• Is the notebook stored safely when not in use?
what goes in the notebook
What goes in the notebook?
  • Plans
  • Realities (deviations from the plan)
  • Observations
  • Sketches and photographs
  • “Links” to the notebooks of others in your group
  • “Links” to instrument logbooks and data on disks
  • Ideas: a notebook is a repository of creativity
  • E-mails from collaborators (tape or paste them in)
  • Plot-as-you-go graphs: do it!
  • Summaries of papers you have read
  • Hints and tips you may get from science friends
  • Concerns and personal info …. but be careful to delineate fact from opinion. …. and remember all info could become embarrassingly public!
labeling samples
Labeling Samples

Good: WJW13.5a This means WJW’s notebook #13, page 5, sample a.

Bad if used alone: Data set for 0.1% TMV solution.

The label should POINT to the detailed notebook page and description.

slide20
LABNOTEBOOKSGREATEST HITS Discovery of first Computer Bug. What else would you do but glue it into your notebook?HarvardSept. 9, 1945
slide21
Merry Christmas, Ma Bell! First TransistorAT&T Bell Labs Note prestigious witness list (some signed), dates, schematic.
slide22

Library of Congress – Alexander Graham Bell http://memory.loc.gov/ammem/bellhtml/bellhome.html

slide24

Linus Pauling1954 Nobel Prize

  • One of only 4 to have won multiple Nobel Prizes.
  • Only one to win two in unrelated fields (Chemistry & Peace)
  • Only one to have been awarded each prize withoutsharing.

This is a page from Linus Pauling’s lab notebook, describing his discovery of the protein alpha-helix.

http://osulibrary.orst.edu/specialcollections/rnb/index.html

slide25

Charles Darwin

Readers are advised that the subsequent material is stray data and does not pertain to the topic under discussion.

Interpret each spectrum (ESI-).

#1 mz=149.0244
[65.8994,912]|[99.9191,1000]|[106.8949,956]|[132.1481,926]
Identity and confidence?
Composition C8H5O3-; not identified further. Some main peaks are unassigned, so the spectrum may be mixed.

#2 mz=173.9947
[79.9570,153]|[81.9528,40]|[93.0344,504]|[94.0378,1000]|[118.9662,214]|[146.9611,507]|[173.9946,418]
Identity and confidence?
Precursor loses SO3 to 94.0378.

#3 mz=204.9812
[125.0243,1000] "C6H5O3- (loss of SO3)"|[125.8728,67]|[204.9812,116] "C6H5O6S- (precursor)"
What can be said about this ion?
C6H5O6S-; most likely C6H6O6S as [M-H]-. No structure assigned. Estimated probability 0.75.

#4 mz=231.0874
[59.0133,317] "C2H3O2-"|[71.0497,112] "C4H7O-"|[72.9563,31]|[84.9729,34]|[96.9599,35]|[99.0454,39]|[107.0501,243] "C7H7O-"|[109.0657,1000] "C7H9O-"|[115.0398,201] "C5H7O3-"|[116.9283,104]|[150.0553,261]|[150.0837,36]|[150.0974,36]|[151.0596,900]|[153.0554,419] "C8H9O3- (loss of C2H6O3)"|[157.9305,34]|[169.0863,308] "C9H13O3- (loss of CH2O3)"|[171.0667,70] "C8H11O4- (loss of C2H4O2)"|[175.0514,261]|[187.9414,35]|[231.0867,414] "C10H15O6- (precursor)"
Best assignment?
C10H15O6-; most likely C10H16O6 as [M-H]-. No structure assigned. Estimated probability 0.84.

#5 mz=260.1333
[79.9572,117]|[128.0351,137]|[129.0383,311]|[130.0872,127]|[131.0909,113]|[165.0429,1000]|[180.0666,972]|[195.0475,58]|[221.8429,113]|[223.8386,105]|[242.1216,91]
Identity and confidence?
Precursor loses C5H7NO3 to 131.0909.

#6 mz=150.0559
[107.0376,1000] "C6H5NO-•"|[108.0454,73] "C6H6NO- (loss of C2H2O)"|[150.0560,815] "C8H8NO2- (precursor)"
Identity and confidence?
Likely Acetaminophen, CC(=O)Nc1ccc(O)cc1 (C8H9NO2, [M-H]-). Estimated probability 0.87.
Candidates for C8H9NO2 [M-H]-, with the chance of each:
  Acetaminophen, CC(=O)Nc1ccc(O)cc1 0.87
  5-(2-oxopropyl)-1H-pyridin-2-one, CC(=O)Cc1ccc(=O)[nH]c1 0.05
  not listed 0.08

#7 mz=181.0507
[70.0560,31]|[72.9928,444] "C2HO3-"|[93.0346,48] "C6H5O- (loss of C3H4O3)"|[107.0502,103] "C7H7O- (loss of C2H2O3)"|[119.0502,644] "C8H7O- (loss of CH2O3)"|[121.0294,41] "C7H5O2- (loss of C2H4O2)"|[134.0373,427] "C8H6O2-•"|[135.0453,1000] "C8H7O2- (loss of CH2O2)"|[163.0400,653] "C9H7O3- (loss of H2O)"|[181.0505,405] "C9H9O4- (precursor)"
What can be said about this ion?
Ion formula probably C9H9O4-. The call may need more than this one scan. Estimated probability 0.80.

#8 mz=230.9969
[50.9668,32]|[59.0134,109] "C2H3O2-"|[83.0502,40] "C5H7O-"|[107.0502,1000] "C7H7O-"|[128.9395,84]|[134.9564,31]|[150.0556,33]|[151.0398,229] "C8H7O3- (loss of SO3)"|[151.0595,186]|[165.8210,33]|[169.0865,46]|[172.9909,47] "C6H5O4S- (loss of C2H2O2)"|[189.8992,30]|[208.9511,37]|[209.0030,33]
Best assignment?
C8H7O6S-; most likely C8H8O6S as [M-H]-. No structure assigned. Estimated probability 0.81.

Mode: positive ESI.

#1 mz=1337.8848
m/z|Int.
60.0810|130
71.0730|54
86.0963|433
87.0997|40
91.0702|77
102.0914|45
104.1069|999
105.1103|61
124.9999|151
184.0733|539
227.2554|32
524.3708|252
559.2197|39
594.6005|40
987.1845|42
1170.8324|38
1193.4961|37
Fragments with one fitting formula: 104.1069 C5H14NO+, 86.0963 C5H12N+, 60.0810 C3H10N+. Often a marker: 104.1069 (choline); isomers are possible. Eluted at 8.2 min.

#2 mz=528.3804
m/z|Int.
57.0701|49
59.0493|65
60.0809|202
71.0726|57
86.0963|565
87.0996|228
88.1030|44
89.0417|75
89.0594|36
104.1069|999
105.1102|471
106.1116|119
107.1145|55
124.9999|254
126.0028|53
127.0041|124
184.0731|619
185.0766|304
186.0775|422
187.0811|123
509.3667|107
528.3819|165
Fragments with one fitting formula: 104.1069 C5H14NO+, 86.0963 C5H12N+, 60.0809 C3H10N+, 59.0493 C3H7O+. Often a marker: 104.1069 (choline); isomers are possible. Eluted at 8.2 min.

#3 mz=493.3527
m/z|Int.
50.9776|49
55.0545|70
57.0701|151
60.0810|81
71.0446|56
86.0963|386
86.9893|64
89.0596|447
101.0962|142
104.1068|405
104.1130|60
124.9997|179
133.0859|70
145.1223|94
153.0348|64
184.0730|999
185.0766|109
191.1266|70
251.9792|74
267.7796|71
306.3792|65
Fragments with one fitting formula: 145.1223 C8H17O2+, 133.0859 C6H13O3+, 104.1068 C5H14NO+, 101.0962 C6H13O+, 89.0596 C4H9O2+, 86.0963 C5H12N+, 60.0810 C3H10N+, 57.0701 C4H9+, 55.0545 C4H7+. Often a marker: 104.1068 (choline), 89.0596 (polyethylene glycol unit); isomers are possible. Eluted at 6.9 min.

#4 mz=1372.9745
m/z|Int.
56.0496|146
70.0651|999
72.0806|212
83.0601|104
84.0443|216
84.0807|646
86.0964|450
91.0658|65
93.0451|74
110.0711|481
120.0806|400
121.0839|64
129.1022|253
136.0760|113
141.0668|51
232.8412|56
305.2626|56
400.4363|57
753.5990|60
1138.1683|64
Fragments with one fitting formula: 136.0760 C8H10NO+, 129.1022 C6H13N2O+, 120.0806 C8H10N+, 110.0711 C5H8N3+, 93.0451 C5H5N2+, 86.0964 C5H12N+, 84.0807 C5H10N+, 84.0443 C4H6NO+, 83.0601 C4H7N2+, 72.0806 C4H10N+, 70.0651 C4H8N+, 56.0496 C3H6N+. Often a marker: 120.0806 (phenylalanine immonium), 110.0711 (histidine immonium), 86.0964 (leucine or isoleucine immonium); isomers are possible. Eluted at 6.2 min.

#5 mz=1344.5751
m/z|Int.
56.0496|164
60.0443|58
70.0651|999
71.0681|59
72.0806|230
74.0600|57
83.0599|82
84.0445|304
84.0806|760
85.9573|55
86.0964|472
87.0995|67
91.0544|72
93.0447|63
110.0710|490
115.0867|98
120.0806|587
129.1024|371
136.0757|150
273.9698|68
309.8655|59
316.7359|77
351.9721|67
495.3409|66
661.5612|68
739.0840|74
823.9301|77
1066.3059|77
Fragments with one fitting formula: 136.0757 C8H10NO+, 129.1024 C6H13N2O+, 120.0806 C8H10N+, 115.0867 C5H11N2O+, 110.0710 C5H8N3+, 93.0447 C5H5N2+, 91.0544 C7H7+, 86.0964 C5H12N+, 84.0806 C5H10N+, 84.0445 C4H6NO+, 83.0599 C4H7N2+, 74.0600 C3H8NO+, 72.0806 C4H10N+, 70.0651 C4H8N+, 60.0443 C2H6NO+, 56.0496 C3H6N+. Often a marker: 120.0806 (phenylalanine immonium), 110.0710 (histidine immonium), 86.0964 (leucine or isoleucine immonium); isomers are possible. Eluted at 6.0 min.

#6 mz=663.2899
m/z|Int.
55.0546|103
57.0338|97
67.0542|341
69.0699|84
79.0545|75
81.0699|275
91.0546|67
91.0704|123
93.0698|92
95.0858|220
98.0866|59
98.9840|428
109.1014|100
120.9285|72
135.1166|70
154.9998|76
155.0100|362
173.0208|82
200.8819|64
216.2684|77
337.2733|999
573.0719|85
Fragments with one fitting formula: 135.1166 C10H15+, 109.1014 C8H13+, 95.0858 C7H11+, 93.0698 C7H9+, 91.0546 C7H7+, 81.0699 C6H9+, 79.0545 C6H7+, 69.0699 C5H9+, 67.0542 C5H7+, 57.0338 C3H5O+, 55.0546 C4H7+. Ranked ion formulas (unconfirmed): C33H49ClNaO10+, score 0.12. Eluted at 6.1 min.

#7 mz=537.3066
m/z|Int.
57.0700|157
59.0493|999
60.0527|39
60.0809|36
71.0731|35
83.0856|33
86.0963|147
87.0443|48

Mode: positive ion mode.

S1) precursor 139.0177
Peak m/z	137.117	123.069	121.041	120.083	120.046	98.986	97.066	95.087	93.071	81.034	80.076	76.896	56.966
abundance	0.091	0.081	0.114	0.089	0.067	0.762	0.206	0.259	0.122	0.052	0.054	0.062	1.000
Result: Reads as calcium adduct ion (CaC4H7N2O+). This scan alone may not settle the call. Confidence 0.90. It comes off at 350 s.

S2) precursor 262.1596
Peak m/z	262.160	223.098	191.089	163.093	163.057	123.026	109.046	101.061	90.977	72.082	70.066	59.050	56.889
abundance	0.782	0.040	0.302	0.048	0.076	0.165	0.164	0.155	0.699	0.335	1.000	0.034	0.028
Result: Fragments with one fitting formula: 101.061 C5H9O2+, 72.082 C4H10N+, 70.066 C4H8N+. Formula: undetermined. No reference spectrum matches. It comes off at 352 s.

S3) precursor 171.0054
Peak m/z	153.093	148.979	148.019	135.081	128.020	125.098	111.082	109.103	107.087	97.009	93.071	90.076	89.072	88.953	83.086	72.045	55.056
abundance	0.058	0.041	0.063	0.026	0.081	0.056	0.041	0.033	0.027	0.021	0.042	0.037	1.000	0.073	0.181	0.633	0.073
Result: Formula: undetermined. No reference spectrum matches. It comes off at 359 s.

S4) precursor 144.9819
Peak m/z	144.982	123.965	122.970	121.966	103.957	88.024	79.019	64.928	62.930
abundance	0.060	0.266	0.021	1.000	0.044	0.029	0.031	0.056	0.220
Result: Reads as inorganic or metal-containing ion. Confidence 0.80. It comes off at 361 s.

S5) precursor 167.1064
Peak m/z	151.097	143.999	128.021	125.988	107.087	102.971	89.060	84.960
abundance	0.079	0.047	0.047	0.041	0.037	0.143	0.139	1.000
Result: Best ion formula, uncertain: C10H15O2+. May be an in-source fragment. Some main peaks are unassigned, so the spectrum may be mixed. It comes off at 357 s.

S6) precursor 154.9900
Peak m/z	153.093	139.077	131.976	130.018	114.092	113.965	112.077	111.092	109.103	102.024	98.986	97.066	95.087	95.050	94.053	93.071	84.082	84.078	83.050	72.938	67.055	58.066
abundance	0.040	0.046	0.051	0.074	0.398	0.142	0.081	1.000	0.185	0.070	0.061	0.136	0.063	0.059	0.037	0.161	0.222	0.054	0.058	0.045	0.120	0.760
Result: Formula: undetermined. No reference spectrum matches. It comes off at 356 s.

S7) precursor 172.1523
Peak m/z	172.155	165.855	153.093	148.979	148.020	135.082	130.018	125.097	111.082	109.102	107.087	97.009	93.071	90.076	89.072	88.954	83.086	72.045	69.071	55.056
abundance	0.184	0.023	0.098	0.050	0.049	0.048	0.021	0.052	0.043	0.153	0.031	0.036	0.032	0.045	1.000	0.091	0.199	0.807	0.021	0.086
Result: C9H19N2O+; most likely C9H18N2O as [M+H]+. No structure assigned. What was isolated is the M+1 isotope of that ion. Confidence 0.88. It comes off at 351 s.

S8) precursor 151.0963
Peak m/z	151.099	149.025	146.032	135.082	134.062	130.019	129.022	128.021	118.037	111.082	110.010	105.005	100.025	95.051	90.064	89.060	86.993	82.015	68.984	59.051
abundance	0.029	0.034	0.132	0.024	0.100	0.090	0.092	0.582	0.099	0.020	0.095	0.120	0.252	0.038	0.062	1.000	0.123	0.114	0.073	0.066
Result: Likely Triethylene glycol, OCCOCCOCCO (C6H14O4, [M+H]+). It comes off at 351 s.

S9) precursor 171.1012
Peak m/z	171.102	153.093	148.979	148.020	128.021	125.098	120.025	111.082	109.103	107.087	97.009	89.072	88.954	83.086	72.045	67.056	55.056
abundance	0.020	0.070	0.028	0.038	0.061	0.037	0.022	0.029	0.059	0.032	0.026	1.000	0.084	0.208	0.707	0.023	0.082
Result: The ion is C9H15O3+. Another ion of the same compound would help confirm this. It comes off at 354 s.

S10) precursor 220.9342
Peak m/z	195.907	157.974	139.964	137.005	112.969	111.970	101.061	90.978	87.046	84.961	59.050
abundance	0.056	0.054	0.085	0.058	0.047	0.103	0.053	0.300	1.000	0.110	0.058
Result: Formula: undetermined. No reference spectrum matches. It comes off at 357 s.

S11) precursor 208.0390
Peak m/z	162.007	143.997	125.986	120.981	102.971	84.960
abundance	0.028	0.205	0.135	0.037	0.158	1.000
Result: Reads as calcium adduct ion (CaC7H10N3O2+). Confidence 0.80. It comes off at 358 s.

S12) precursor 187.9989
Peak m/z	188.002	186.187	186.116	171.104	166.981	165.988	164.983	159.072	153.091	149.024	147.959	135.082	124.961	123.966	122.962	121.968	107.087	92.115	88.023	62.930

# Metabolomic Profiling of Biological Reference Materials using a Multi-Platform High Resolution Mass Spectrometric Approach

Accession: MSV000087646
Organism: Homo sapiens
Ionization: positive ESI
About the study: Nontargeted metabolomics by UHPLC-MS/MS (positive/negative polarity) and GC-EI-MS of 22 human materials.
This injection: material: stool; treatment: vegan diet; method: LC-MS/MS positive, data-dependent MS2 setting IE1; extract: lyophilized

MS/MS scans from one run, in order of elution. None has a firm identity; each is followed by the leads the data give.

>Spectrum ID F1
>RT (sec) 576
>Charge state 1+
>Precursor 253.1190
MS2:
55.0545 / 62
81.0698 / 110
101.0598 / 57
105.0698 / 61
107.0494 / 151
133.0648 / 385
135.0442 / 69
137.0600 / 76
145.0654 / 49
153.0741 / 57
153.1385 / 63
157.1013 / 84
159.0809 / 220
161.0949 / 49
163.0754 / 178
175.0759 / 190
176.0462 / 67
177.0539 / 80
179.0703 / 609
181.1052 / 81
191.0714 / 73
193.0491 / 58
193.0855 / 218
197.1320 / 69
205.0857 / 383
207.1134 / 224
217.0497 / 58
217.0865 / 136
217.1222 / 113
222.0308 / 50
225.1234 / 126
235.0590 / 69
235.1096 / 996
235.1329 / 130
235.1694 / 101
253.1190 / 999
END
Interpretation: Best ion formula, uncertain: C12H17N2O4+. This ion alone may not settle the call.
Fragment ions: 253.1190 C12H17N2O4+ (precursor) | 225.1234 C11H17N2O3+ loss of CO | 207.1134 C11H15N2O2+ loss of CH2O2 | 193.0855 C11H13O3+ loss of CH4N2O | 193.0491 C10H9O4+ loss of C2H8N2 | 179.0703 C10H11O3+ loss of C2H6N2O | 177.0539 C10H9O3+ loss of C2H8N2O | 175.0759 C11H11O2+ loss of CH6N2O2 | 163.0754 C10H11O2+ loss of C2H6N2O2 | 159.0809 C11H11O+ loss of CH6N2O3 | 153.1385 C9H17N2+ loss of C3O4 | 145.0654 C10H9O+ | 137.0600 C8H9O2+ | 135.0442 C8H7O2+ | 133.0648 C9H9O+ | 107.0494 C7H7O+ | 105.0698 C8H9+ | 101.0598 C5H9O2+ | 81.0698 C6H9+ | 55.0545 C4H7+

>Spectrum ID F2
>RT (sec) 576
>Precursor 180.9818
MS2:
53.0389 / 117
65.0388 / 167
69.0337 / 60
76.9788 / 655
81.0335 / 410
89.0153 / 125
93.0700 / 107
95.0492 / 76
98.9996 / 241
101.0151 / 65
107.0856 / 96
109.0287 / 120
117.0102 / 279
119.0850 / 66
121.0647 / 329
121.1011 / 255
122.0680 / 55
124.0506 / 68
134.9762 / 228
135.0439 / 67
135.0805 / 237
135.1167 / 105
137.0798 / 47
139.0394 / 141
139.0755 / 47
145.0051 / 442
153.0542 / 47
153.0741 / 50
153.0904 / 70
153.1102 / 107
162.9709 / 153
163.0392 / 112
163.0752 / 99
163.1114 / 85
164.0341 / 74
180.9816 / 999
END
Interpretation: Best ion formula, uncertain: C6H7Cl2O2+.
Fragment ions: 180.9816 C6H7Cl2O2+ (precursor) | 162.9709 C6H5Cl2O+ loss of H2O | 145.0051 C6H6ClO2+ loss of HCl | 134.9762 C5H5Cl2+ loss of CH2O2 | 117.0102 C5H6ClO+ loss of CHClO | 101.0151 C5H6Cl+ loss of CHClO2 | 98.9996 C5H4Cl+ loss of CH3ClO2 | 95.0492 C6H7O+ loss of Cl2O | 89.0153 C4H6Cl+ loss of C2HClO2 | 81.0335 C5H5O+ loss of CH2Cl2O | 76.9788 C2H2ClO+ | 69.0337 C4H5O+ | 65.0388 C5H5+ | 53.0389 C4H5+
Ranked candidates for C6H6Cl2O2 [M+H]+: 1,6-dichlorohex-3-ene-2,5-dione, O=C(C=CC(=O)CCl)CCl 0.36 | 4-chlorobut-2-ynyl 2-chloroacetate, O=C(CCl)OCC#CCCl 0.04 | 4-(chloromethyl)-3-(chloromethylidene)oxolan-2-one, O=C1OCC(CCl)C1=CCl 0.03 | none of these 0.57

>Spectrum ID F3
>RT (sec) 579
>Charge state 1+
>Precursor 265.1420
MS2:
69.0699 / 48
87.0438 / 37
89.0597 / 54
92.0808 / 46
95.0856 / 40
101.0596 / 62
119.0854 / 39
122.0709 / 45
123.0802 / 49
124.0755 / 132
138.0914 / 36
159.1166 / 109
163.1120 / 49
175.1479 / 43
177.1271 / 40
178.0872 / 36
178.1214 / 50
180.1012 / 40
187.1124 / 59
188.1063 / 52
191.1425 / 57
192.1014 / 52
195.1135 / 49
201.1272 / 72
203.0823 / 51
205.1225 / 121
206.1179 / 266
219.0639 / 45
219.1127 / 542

http://darwin-online.org.uk

example lab notebook entries
EXAMPLE LABNOTEBOOK ENTRIES

The following are example lab notebook entries graciously donated by a researcher who wishes to remain anonymous. (Because he doesn’t want anyoneto know that he is a closet experimentalist.)

This is the type of record keeping to which all of us aspire, but that few manage to achieve.

slide27

Note that pagehas the date

Note computerprintout isglued intonotebook

Note that error is

clearly marked

slide28

Note that thisexperimentalist hassome clear opinionson some of the signconventions usedin his programmingenvironment.

slide31

Method hasbeen shamelesslifted from another.

The experimentapparatus set-up issketched.

Note careful way thattimes are recorded asapparatus is pumpeddown for first time

slide32

Some theoryandcalculations

are shown.

Note data circled in red

with line running

off the right margin;next page shows wherethat line connects.

Some problemsclearly noted.

slide33

Note graph paperused for plotand glued onto page.

Note graph of finalresults includingerror bars!

references
References
  • Kathy Barker, At the Bench: A laboratory Navigator. Cold Spring Harbor Laboratory press. 1998.
  • Guidelines for Keeping a Laboratory Record. David Caprette, Rice University. http://www.ruf.rice.edu/~bioslabs/tools/notebook/notebook.html
  • Guidelines for Keeping a Laboratory Notebook. Colin Purrington, Swarthmore Univ. http://www.swarthmore.edu/NatSci/cpurrin1/notebookadvice.htm
  • Laboratory Record Keeping. Todd E. Garabedian, Nature Biotechnology v. 15 (August 1997) pp.799-800http://biotech.about.com/gi/dynamic/offsite.htm?site=http%3A%2F%2Fwww.wiggin.com%2Fpubs%2Farticles_template.asp%3FID%3D102187242000
  • Office of Research Integrity, U.S. Dept. of Health and Human Services http://www.unh.edu/rcr/
  • Responsible Conduct of Research Online Study Guide. Julie Simpson, University of New Hampshire http://www.unh.edu/rcr/
  • Francis L. Macrina, Scientific Integrity: An Introductory Text with Cases. ASM Press. 2000.